“One place gave birth to another, which reborn the first,” said Cancro, who is now the senior vice president of Fenway Concerts and Entertainment.
From the brick masonry to the individual floodlight posts, Smith took on all the intricacies of Fenway Park during that visit. And when Cancro visited Baltimore in 1992 to see the finished product, the similarities between the parks were noticeable.
But there is no greater connection between them than the environments of Utah Street in Baltimore and Jersey Street in Boston. Up on the roof all those years ago, Smith asked Cancrow if the Red Sox had ever considered bringing Jersey Street inside the turnstiles. He had not.
Smith liked the idea, however, and it became an isolated part of Utah Street at Camden Yards, a game day destination with a unique feel.
“Uttow Street was born because we saw its success,” Smith said Friday while looking down at Jersey Street. “But then Utah Street did it one by one by staying inside the gates. Then when we came here 10 years later, we were like, ‘Hey, do the same thing again.'”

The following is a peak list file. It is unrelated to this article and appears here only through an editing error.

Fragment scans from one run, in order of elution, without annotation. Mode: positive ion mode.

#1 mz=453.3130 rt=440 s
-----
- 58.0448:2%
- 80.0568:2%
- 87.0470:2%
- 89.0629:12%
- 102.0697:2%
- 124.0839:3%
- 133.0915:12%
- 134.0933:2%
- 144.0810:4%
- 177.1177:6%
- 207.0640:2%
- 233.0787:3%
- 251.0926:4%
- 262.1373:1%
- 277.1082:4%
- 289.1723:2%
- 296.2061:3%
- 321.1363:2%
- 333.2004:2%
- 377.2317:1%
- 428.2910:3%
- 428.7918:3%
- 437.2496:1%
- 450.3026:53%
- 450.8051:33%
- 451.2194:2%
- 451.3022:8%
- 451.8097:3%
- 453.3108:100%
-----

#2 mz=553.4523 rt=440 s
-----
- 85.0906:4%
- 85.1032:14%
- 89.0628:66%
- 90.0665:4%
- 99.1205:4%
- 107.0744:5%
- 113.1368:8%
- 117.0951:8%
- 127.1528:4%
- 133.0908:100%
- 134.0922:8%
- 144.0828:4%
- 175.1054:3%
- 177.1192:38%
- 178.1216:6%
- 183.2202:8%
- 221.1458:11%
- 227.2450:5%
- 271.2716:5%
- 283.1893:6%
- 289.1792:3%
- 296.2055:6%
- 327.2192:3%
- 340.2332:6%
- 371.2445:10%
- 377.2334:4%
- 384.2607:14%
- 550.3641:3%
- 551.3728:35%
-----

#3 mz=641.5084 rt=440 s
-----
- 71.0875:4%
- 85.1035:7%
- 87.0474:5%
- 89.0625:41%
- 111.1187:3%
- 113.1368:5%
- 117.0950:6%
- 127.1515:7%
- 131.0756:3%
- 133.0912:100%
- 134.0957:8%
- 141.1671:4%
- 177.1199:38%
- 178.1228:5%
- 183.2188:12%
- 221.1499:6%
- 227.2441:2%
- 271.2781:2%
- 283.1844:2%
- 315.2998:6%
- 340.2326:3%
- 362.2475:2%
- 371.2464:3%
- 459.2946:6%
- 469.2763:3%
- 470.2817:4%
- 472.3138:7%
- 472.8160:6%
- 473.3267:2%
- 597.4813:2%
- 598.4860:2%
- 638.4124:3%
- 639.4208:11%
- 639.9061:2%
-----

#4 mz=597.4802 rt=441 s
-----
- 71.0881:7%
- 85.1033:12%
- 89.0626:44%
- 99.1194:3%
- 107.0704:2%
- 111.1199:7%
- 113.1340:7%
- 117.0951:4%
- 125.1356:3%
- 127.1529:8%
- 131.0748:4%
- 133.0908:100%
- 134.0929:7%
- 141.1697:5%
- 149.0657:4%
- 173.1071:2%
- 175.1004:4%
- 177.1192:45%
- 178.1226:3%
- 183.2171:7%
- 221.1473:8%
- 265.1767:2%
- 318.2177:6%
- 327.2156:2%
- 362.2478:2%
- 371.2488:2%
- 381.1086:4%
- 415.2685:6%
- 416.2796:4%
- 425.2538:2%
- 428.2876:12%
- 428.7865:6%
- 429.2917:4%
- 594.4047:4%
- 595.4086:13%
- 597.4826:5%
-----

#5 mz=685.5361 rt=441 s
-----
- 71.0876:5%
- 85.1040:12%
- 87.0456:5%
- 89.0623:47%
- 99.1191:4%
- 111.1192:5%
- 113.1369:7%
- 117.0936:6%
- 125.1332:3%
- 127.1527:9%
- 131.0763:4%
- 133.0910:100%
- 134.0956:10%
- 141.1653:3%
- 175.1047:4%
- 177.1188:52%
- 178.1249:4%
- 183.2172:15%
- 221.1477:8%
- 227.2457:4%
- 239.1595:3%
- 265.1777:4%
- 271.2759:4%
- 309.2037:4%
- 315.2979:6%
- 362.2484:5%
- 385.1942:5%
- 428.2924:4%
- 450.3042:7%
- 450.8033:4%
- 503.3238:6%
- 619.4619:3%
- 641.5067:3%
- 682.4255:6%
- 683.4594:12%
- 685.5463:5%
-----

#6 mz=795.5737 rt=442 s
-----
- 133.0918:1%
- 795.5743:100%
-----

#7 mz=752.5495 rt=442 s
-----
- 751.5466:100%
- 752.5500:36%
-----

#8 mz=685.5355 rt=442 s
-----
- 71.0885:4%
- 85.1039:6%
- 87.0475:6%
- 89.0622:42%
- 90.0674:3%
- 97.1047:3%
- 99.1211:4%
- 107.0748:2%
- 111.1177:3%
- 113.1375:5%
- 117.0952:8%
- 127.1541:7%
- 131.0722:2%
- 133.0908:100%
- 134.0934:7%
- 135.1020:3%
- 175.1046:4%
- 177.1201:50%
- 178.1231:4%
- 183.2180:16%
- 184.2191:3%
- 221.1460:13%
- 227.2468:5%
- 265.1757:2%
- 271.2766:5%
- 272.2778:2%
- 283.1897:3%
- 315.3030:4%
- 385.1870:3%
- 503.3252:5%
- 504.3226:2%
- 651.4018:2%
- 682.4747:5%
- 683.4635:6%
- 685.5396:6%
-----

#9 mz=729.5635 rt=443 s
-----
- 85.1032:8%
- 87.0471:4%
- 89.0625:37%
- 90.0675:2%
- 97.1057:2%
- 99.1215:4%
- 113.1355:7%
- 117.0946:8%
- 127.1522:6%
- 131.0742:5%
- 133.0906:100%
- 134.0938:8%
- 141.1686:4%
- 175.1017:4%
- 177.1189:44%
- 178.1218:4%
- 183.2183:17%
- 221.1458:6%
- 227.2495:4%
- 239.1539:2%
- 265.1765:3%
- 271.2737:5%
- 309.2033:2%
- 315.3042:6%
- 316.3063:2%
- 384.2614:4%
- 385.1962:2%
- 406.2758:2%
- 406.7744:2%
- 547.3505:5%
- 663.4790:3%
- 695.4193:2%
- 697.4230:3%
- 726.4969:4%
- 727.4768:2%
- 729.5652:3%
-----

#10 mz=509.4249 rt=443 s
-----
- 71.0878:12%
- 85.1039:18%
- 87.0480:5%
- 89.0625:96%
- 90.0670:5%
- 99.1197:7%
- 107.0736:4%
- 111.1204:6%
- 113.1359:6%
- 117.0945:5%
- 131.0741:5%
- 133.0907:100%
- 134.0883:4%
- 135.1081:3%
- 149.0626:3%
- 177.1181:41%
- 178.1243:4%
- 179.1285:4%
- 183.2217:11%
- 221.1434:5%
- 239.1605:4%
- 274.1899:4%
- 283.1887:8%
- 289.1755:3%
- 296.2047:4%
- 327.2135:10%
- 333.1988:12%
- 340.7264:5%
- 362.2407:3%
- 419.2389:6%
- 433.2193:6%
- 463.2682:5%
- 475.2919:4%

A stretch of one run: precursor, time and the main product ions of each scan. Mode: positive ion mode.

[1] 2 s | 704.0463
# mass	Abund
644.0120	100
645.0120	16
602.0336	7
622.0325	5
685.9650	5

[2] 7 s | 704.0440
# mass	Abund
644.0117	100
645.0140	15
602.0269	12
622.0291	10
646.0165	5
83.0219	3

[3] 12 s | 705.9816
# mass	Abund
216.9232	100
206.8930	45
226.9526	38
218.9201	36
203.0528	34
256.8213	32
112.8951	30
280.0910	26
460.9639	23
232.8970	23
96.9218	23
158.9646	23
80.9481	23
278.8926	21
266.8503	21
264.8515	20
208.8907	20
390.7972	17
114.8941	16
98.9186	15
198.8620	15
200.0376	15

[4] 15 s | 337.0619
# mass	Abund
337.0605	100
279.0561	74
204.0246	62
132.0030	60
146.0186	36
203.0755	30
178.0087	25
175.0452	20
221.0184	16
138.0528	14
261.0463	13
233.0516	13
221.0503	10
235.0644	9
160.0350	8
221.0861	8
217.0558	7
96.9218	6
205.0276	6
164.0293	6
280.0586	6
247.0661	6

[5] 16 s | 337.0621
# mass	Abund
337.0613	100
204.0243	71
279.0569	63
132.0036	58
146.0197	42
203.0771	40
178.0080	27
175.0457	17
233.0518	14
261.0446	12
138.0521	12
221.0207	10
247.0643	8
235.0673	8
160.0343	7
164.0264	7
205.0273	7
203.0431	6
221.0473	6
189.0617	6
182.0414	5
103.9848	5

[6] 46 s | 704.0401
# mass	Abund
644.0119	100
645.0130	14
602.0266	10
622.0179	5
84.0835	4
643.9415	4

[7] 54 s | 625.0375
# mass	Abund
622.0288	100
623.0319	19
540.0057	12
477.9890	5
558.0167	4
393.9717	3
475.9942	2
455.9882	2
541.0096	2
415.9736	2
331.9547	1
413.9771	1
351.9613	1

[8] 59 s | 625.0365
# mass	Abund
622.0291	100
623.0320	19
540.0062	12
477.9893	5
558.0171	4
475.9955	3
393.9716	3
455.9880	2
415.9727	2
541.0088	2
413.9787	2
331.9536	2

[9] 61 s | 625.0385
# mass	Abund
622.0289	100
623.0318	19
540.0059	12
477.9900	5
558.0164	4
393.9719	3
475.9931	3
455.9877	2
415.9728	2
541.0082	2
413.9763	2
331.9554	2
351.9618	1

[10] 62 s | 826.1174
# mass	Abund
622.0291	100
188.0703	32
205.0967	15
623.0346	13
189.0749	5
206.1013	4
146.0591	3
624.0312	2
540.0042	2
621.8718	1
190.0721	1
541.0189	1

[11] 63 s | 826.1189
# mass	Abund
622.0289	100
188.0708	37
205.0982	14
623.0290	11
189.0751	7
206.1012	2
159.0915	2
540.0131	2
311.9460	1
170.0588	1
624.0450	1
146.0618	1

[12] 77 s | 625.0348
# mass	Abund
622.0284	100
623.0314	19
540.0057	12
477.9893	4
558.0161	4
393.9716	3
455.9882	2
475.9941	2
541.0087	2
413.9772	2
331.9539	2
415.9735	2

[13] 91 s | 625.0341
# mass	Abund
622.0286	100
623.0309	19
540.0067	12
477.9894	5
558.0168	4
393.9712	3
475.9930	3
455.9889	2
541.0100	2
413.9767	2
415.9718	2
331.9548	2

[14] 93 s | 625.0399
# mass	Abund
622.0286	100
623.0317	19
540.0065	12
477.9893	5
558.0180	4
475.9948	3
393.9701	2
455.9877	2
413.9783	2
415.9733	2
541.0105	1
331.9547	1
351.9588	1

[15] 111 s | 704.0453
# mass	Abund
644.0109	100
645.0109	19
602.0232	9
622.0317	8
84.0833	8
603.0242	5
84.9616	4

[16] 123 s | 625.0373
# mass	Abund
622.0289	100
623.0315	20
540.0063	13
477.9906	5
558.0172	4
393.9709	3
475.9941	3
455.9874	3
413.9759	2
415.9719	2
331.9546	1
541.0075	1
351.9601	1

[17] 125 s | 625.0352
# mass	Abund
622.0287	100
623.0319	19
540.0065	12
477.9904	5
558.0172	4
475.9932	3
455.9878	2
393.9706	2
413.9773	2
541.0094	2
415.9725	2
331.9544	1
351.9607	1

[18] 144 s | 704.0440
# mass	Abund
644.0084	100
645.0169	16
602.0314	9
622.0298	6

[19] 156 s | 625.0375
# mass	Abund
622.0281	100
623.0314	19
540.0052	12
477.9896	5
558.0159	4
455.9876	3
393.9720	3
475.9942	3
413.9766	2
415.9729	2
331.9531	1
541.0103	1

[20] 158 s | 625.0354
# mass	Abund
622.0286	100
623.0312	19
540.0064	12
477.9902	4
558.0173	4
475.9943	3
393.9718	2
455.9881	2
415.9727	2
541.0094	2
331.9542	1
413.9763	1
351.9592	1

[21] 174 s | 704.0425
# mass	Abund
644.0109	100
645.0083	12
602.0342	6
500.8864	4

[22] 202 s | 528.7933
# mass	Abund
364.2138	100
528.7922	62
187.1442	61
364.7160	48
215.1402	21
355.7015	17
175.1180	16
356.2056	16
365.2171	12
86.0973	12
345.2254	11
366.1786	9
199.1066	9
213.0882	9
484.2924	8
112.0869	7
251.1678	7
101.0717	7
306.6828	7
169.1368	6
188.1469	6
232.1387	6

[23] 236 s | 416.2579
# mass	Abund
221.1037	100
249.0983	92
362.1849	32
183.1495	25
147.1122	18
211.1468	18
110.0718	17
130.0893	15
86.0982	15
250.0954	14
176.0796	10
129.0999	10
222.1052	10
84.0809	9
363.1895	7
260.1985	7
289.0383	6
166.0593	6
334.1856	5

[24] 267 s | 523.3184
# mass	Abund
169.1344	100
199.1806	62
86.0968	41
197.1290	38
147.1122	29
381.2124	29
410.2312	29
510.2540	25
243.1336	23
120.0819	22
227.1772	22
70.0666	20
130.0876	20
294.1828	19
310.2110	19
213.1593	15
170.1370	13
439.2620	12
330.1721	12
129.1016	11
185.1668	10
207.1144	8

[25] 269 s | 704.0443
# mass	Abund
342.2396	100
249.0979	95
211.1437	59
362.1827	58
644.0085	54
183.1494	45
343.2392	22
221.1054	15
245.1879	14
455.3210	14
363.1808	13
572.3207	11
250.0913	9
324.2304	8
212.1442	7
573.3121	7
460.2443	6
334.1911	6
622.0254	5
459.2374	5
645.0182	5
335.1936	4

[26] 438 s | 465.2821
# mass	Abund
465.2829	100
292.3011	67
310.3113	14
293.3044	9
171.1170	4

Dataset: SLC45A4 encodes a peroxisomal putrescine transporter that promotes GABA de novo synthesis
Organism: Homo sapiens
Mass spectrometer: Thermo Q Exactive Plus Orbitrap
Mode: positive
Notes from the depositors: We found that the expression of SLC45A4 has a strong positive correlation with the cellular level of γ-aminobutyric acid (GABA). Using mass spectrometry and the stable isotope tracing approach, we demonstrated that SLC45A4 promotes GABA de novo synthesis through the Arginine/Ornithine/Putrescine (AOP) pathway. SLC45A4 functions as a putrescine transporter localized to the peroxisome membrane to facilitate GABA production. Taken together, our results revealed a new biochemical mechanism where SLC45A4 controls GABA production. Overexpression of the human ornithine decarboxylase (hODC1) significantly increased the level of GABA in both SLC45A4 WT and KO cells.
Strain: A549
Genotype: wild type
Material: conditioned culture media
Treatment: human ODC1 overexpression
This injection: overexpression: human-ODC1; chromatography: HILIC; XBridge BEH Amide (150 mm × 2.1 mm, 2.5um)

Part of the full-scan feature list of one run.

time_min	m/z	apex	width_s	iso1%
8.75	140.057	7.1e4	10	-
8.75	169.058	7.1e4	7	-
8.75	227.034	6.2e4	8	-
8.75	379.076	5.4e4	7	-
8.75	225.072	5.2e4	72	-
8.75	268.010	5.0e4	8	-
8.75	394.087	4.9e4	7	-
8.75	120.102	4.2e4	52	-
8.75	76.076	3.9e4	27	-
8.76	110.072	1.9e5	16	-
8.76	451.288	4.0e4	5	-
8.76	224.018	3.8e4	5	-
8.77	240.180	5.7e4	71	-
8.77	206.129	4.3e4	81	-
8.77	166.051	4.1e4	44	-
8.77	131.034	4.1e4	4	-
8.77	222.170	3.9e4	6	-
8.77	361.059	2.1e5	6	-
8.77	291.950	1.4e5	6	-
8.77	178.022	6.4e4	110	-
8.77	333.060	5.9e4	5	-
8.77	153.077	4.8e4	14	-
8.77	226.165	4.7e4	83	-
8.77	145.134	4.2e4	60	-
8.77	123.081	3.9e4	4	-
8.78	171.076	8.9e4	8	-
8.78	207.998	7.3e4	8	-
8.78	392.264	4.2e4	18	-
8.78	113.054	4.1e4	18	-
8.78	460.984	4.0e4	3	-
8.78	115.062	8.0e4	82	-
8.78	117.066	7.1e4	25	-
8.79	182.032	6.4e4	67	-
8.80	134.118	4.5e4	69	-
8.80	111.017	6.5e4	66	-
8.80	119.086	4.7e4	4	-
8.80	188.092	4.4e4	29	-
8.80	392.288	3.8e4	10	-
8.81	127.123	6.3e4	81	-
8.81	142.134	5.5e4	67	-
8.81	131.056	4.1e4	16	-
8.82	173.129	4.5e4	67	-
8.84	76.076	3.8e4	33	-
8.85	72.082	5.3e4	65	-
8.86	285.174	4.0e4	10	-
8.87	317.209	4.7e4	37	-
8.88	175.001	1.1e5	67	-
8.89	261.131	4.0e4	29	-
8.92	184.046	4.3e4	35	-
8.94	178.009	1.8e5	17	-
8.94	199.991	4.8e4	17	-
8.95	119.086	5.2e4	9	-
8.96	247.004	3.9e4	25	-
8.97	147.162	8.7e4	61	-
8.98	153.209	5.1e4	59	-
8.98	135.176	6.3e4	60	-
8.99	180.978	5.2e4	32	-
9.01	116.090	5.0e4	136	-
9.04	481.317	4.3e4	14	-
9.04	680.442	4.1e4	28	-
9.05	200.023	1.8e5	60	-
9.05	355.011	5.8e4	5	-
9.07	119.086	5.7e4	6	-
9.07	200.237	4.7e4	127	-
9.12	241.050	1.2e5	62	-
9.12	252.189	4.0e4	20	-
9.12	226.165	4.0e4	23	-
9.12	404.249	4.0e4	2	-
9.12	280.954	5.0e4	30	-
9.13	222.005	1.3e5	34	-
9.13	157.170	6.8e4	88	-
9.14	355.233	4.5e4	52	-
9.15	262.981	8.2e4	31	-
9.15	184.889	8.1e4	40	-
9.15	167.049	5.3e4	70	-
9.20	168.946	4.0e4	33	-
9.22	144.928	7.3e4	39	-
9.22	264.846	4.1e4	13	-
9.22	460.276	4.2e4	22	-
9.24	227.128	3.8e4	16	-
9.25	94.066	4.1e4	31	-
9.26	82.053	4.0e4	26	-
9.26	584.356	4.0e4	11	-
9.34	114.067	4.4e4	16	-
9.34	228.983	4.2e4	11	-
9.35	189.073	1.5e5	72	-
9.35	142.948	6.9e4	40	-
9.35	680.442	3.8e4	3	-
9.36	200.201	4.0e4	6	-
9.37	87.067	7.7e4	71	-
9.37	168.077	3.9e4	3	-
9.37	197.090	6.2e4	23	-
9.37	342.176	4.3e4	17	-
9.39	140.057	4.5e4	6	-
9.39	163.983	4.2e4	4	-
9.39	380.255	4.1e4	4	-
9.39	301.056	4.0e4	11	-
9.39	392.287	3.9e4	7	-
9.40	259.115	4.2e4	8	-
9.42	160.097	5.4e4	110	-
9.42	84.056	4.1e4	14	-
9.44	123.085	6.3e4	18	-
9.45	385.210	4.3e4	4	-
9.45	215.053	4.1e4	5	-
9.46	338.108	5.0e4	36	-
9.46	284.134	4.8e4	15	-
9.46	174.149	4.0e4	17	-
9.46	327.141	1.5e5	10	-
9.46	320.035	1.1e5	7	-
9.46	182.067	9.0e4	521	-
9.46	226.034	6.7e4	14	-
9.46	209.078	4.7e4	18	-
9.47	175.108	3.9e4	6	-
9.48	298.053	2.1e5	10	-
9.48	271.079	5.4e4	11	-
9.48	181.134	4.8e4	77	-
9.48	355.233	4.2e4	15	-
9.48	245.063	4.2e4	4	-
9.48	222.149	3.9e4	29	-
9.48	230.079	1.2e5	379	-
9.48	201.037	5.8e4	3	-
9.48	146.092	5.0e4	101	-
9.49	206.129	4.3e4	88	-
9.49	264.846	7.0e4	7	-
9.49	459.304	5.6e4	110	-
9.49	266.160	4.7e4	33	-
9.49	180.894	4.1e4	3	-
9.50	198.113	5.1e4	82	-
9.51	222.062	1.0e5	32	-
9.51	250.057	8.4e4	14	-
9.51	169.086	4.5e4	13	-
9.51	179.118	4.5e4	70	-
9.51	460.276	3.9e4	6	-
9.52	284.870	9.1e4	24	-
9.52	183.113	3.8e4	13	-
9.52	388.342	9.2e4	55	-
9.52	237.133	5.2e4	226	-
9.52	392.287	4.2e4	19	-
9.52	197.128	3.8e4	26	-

The decision to include Jersey Street as a part of the ballpark on game days helped to ease some of the crowds in the cramped lanes, but it also took away space from the Gino Building to the left field line and under a garage beyond right field. Claimed.
Widening gatherings at Fenway Park was a lesson learned more from Baltimore’s Memorial Stadium than Camden Yards. When the Orioles changed stadiums, they made sure there was enough room for fans to maneuver. This eventually brought a welcome change to Fenway Park that continues over the years with Sam’s Deck and Truly Terrace in the right area.